Reed Elsevier (www.reed-elsevier.com) announced its intention to acquire ChoicePoint, Inc. (www.choicepoint.com) during its quarterly earnings call and via a press release dated Feb. 21, 2008. It plans to add the ChoicePoint products to the Risk & Information Analytics subsidiary of LexisNexis (http://risk.lexisnexis.com), which also houses Seisint, acquired by LexisNexis in 2004. This puts ChoicePoint’s AutoTrack under the same LexisNexis arm that houses Accurint. Some press accounts, including Bloomberg, put the acquisition price at $3.5 billion, which reflects the purchase price of $50 per ChoicePoint share. The official press release puts the full price of the acquisition at $4.1 billion, which is the equity price plus the assumption of $600 million in debt. The share offer put a 49% premium on ChoicePoint shares, but they rose rapidly after the announcement. The combined businesses are expected to create a risk management powerhouse with $1.5 billion in revenues. The deal is expected to close in the summer of 2008, assuming shareholder and regulatory approval.
The latter is not a foregone conclusion. Both ChoicePoint and LexisNexis have had problems with the mishandling of personal data. Stolen data, through fraud and theft, have dogged the companies and raised consumer privacy issues, ironic for companies whose products are supposed to help their customers avoid risk, particularly that resulting from fraudulent transactions.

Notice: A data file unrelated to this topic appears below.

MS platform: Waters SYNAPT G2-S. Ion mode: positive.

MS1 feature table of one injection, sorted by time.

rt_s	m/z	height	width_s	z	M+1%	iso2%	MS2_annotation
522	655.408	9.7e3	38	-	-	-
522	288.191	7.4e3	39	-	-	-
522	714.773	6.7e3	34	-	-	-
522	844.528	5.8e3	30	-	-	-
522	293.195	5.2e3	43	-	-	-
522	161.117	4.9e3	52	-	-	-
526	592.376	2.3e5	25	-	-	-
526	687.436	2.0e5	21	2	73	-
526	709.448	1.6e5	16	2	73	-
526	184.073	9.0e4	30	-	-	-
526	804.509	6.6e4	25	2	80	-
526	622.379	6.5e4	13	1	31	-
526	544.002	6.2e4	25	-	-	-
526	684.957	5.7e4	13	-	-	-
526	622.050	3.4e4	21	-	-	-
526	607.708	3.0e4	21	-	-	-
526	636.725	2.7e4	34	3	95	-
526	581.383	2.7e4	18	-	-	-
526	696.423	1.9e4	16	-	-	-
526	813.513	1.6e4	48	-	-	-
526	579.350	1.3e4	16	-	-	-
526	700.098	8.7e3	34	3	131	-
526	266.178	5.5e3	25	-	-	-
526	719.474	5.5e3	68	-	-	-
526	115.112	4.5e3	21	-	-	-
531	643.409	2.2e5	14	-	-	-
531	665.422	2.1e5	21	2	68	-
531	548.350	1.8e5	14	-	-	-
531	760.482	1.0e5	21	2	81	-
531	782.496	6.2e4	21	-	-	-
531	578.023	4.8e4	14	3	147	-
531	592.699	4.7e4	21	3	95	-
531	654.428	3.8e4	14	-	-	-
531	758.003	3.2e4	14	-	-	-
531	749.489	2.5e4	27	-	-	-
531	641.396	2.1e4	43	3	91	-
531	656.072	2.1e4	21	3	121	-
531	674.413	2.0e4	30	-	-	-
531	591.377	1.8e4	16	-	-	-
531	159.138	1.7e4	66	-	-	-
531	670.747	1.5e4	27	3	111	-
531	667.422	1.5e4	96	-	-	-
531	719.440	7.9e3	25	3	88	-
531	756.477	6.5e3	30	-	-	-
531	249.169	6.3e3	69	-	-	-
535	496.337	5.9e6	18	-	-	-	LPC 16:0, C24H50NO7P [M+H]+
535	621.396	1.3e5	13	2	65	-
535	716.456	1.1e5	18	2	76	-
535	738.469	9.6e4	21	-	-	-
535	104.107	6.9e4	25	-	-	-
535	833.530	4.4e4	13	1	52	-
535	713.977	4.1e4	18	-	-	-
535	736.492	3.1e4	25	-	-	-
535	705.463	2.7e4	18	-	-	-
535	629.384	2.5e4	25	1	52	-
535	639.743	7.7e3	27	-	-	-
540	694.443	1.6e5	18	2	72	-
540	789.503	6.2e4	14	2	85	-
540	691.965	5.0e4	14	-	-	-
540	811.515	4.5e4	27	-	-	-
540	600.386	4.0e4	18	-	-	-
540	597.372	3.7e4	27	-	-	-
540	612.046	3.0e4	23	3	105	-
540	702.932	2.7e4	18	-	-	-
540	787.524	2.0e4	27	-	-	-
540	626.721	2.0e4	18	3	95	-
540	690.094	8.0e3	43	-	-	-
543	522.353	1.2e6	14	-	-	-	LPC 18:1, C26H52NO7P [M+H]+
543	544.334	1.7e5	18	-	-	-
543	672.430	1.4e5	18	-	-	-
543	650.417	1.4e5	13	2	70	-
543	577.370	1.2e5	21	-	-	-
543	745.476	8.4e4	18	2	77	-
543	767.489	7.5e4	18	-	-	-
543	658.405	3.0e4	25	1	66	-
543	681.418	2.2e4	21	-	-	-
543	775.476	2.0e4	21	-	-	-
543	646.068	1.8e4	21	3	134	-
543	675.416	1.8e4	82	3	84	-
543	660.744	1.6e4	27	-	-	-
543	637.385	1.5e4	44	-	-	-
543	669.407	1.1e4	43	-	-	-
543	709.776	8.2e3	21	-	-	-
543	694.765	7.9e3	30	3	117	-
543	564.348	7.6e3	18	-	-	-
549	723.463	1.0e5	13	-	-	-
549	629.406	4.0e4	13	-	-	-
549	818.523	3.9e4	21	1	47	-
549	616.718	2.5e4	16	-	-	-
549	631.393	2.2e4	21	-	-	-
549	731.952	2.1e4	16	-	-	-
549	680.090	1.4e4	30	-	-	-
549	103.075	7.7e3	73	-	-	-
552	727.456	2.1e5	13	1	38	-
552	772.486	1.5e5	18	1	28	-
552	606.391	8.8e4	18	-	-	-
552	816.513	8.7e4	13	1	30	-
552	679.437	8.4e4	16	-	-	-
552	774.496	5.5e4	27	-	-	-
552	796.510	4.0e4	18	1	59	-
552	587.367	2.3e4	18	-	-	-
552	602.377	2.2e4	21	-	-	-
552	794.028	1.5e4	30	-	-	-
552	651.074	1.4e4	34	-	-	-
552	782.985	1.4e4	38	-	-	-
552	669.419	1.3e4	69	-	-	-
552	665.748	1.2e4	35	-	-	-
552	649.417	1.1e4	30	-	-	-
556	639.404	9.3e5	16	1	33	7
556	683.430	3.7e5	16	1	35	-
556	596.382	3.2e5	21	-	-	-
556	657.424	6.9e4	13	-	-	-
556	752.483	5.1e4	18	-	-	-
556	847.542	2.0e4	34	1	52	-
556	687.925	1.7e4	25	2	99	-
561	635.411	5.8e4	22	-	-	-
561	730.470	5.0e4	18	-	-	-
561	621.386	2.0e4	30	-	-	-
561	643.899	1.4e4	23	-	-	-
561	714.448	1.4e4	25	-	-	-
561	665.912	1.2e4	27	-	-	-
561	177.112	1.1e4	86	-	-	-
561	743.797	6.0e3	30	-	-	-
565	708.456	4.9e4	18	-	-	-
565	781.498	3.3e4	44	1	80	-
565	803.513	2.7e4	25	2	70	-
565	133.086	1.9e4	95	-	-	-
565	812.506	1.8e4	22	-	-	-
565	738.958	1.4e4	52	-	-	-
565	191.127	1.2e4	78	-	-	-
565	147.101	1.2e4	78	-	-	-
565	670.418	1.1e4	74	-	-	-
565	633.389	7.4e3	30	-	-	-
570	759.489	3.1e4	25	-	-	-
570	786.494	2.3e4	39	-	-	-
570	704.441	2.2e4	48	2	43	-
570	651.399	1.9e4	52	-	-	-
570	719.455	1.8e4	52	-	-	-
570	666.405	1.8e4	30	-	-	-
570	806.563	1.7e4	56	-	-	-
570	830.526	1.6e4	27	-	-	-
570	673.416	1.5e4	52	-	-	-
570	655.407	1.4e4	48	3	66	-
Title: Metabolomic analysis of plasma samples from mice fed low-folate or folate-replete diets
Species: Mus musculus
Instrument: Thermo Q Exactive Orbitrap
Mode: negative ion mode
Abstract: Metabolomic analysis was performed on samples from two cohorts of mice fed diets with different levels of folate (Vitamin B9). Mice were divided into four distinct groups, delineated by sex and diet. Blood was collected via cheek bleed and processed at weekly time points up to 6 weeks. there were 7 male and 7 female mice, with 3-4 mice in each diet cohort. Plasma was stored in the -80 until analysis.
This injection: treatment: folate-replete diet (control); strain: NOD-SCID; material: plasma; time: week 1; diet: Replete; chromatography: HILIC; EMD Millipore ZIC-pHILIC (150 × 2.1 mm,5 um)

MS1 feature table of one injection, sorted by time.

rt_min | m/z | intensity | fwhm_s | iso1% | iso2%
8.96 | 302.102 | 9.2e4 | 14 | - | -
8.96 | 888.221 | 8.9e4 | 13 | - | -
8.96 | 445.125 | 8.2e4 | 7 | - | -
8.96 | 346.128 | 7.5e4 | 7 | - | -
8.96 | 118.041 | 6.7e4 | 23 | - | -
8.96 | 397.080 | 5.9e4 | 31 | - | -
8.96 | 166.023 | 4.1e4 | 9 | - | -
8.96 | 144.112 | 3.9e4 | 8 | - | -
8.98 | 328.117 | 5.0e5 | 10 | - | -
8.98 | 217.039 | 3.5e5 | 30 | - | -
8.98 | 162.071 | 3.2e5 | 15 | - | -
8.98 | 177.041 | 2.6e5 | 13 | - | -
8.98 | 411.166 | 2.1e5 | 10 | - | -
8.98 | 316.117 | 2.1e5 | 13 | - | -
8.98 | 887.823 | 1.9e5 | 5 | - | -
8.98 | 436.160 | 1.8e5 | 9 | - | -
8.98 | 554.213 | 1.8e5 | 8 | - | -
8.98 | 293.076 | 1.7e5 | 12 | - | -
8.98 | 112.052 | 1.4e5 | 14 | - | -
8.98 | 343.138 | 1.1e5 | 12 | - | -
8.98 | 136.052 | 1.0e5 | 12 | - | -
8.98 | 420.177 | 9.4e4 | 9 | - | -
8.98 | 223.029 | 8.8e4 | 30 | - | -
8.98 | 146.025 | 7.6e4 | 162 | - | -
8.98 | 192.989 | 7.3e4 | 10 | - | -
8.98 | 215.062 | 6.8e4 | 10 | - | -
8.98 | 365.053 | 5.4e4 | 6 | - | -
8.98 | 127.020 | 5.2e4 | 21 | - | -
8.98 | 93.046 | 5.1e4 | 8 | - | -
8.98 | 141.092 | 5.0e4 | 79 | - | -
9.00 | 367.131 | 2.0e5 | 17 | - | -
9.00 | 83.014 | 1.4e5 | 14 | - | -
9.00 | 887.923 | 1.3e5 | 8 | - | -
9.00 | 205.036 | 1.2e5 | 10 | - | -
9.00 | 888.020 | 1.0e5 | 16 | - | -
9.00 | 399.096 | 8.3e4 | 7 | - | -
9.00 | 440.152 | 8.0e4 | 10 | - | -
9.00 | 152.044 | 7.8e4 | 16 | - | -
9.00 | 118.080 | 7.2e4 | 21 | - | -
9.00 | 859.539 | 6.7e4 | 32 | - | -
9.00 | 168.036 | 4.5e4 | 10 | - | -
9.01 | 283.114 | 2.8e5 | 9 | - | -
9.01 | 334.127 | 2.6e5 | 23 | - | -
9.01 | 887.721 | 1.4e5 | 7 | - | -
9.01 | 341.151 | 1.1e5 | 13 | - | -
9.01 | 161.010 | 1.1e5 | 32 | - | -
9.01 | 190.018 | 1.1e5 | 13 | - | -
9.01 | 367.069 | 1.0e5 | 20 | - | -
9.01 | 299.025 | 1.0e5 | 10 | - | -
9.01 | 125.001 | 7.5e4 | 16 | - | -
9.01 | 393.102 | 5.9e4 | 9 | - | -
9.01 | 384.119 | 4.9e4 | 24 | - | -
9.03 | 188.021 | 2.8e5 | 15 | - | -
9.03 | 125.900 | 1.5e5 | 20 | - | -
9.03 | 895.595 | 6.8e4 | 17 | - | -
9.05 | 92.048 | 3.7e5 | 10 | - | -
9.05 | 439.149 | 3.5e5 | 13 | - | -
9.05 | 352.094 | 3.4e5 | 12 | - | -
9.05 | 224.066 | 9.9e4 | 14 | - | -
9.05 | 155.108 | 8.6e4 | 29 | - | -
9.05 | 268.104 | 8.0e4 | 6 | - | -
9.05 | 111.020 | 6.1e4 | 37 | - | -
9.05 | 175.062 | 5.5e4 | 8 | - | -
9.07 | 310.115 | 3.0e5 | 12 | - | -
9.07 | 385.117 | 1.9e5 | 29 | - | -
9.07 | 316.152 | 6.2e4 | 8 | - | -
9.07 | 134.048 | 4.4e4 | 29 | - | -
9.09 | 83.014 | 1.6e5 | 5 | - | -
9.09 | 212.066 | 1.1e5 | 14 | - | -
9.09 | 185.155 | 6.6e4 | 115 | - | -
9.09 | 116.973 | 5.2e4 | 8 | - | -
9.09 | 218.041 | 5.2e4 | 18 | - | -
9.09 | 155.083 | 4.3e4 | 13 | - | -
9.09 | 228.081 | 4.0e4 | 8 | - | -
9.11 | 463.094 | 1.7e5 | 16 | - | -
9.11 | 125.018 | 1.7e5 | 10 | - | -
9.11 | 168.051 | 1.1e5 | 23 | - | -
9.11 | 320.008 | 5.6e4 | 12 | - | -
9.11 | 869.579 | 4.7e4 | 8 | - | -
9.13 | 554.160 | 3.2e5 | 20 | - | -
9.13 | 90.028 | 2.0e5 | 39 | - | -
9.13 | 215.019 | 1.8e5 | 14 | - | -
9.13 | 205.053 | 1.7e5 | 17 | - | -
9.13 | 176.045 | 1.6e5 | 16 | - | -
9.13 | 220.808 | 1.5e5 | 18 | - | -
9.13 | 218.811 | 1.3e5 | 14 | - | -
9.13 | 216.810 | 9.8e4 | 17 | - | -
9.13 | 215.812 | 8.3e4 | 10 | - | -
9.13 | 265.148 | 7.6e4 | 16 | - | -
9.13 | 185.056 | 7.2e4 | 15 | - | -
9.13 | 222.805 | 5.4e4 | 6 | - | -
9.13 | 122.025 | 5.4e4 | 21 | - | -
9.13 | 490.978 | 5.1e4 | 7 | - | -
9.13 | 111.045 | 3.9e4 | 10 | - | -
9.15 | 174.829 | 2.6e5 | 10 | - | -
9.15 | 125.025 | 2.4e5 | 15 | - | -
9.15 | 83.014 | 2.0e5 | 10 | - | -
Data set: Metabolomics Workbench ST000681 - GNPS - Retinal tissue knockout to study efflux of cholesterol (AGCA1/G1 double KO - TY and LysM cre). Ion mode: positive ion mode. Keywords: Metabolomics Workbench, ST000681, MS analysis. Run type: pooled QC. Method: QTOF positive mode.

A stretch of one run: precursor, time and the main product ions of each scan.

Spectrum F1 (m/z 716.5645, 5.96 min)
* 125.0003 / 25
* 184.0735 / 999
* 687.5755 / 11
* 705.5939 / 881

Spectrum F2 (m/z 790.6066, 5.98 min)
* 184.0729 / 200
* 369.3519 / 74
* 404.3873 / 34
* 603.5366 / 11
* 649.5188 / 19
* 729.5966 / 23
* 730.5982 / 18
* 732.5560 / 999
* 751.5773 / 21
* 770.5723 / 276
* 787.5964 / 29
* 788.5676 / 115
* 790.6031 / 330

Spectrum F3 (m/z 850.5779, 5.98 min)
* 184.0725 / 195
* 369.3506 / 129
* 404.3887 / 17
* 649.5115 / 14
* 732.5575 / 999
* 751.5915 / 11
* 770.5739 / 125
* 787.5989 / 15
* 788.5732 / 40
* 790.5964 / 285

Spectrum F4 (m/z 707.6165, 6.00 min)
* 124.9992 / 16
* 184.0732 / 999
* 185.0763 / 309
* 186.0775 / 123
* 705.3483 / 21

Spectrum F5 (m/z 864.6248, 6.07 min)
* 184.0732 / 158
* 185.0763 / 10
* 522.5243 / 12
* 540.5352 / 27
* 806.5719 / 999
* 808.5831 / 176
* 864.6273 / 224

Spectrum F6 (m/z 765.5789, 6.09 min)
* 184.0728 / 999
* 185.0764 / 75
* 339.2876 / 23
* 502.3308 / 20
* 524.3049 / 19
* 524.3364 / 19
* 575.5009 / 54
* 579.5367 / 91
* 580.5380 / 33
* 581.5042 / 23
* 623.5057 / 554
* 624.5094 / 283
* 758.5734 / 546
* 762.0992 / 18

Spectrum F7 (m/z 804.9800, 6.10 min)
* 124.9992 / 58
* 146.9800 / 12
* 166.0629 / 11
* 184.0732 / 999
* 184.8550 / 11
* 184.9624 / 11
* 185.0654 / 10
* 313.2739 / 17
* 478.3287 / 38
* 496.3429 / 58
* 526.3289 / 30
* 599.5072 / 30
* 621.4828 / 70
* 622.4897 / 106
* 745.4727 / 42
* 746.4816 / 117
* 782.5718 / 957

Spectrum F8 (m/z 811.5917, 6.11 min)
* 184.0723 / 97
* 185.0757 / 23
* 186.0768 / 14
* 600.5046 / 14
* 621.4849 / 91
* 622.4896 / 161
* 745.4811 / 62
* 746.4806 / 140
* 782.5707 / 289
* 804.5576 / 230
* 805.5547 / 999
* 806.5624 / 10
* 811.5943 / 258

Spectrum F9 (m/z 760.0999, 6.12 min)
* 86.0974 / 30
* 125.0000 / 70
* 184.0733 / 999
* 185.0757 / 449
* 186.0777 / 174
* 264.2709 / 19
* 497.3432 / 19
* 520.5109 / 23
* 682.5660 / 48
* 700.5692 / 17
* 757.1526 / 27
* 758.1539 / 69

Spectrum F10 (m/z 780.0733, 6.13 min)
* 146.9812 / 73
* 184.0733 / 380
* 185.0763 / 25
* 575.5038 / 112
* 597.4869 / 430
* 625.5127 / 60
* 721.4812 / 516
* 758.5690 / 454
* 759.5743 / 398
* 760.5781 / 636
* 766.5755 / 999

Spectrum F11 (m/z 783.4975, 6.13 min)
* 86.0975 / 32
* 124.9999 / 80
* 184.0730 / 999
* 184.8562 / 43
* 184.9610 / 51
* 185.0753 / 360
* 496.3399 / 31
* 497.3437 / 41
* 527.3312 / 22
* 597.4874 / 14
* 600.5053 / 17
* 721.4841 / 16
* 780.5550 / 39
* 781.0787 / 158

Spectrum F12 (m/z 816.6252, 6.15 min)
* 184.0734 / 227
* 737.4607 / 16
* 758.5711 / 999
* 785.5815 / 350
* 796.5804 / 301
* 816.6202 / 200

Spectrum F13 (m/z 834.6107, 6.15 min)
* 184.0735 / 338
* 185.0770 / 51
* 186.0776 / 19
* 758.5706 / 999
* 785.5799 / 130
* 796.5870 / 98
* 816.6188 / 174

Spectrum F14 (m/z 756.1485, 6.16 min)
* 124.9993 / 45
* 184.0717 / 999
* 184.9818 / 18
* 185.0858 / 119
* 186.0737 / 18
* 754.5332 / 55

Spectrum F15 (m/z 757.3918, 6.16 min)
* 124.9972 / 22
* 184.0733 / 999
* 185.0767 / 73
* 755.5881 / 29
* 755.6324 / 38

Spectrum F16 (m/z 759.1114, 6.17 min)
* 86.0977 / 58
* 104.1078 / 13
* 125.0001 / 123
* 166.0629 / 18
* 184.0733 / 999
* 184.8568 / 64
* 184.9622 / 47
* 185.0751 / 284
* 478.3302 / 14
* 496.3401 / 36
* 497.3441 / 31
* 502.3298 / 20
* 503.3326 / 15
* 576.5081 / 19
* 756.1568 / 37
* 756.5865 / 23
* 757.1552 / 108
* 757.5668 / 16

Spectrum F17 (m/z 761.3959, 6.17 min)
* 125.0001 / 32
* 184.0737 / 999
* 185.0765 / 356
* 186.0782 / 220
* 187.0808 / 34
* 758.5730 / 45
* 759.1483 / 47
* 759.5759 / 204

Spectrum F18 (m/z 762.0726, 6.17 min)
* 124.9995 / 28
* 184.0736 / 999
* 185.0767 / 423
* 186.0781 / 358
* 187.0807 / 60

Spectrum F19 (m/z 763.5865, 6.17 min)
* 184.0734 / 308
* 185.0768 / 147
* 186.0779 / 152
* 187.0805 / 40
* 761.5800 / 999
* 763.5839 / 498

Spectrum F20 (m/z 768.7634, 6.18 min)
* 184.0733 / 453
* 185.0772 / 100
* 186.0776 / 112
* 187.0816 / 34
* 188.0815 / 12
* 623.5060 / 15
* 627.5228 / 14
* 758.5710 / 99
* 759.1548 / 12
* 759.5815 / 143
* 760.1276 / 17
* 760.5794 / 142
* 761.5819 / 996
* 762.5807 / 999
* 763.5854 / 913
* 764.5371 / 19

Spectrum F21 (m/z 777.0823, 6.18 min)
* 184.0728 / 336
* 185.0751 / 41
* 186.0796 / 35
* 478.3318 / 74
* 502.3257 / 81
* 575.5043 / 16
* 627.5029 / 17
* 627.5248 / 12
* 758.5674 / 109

Avoiding Risk Through Public Records
LexisNexis’ Risk & Information Analytics Group uses its public records data to help customers assess risk, authenticate identity, prevent money laundering, screen job applicants, counter insurance fraud, prioritize collections activities, and manage bankruptcy cases.
ChoicePoint, based in Alpharetta, Ga., is a 1997 spinoff from Equifax (www.equifax.com). It gathers personal data from public records sources. Its customers include insurance companies, screening entities, law enforcement, and governments. Its software includes the ability to forecast insurance loss risks, track claims and missed payments, and automate the claims application process. ChoicePoint has also acquired some important analytics technology companies, notably i2 in January 2005 and Optimal Decision Group, an analytics and software company, only at the beginning of February 2008. In a letter to current customers, Don McGuffey, senior vice president and general manager of ChoicePoint Business Services, reassured them of continued product support. He also said the company would continue to be headquartered in the Atlanta area.
Reed Elsevier’s press release stated that the intention is to combine ChoicePoint’s "highly regarded data and analytics assets with LexisNexis’ market leading technology." For those who think of LexisNexis as a content company, this view may be somewhat surprising. Yet Reed Elsevier clearly does not want to define itself as solely about content. It’s about technology and integrating content into workflow.
The acquisition of ChoicePoint could add 5,500 employees to Reed Elsevier, which has already stated that it intends to reduce its headcount by 1,000 due to consolidation in procurement, human resources, and information technology. It will also shrink the number of data centers. Inevitably, however, some jobs will be redundant in the risk management area once ChoicePoint is integrated into LexisNexis. Reed Elsevier estimates the cost of that integration at $200 million, but it expects a costs savings of $150 million by 2011.
Russ Perkins, CEO of Infocommerce (www.infocommercegroup.com), says the acquisition of ChoicePoint "makes perfect sense." He sees the ability of data providers to "deeply embed themselves in the businesses of their customers" as "the Nirvana of the lifetime customer." Outsell’s David Worlock sees the fit as "like a glove" and sees it moving the company "to a better market position."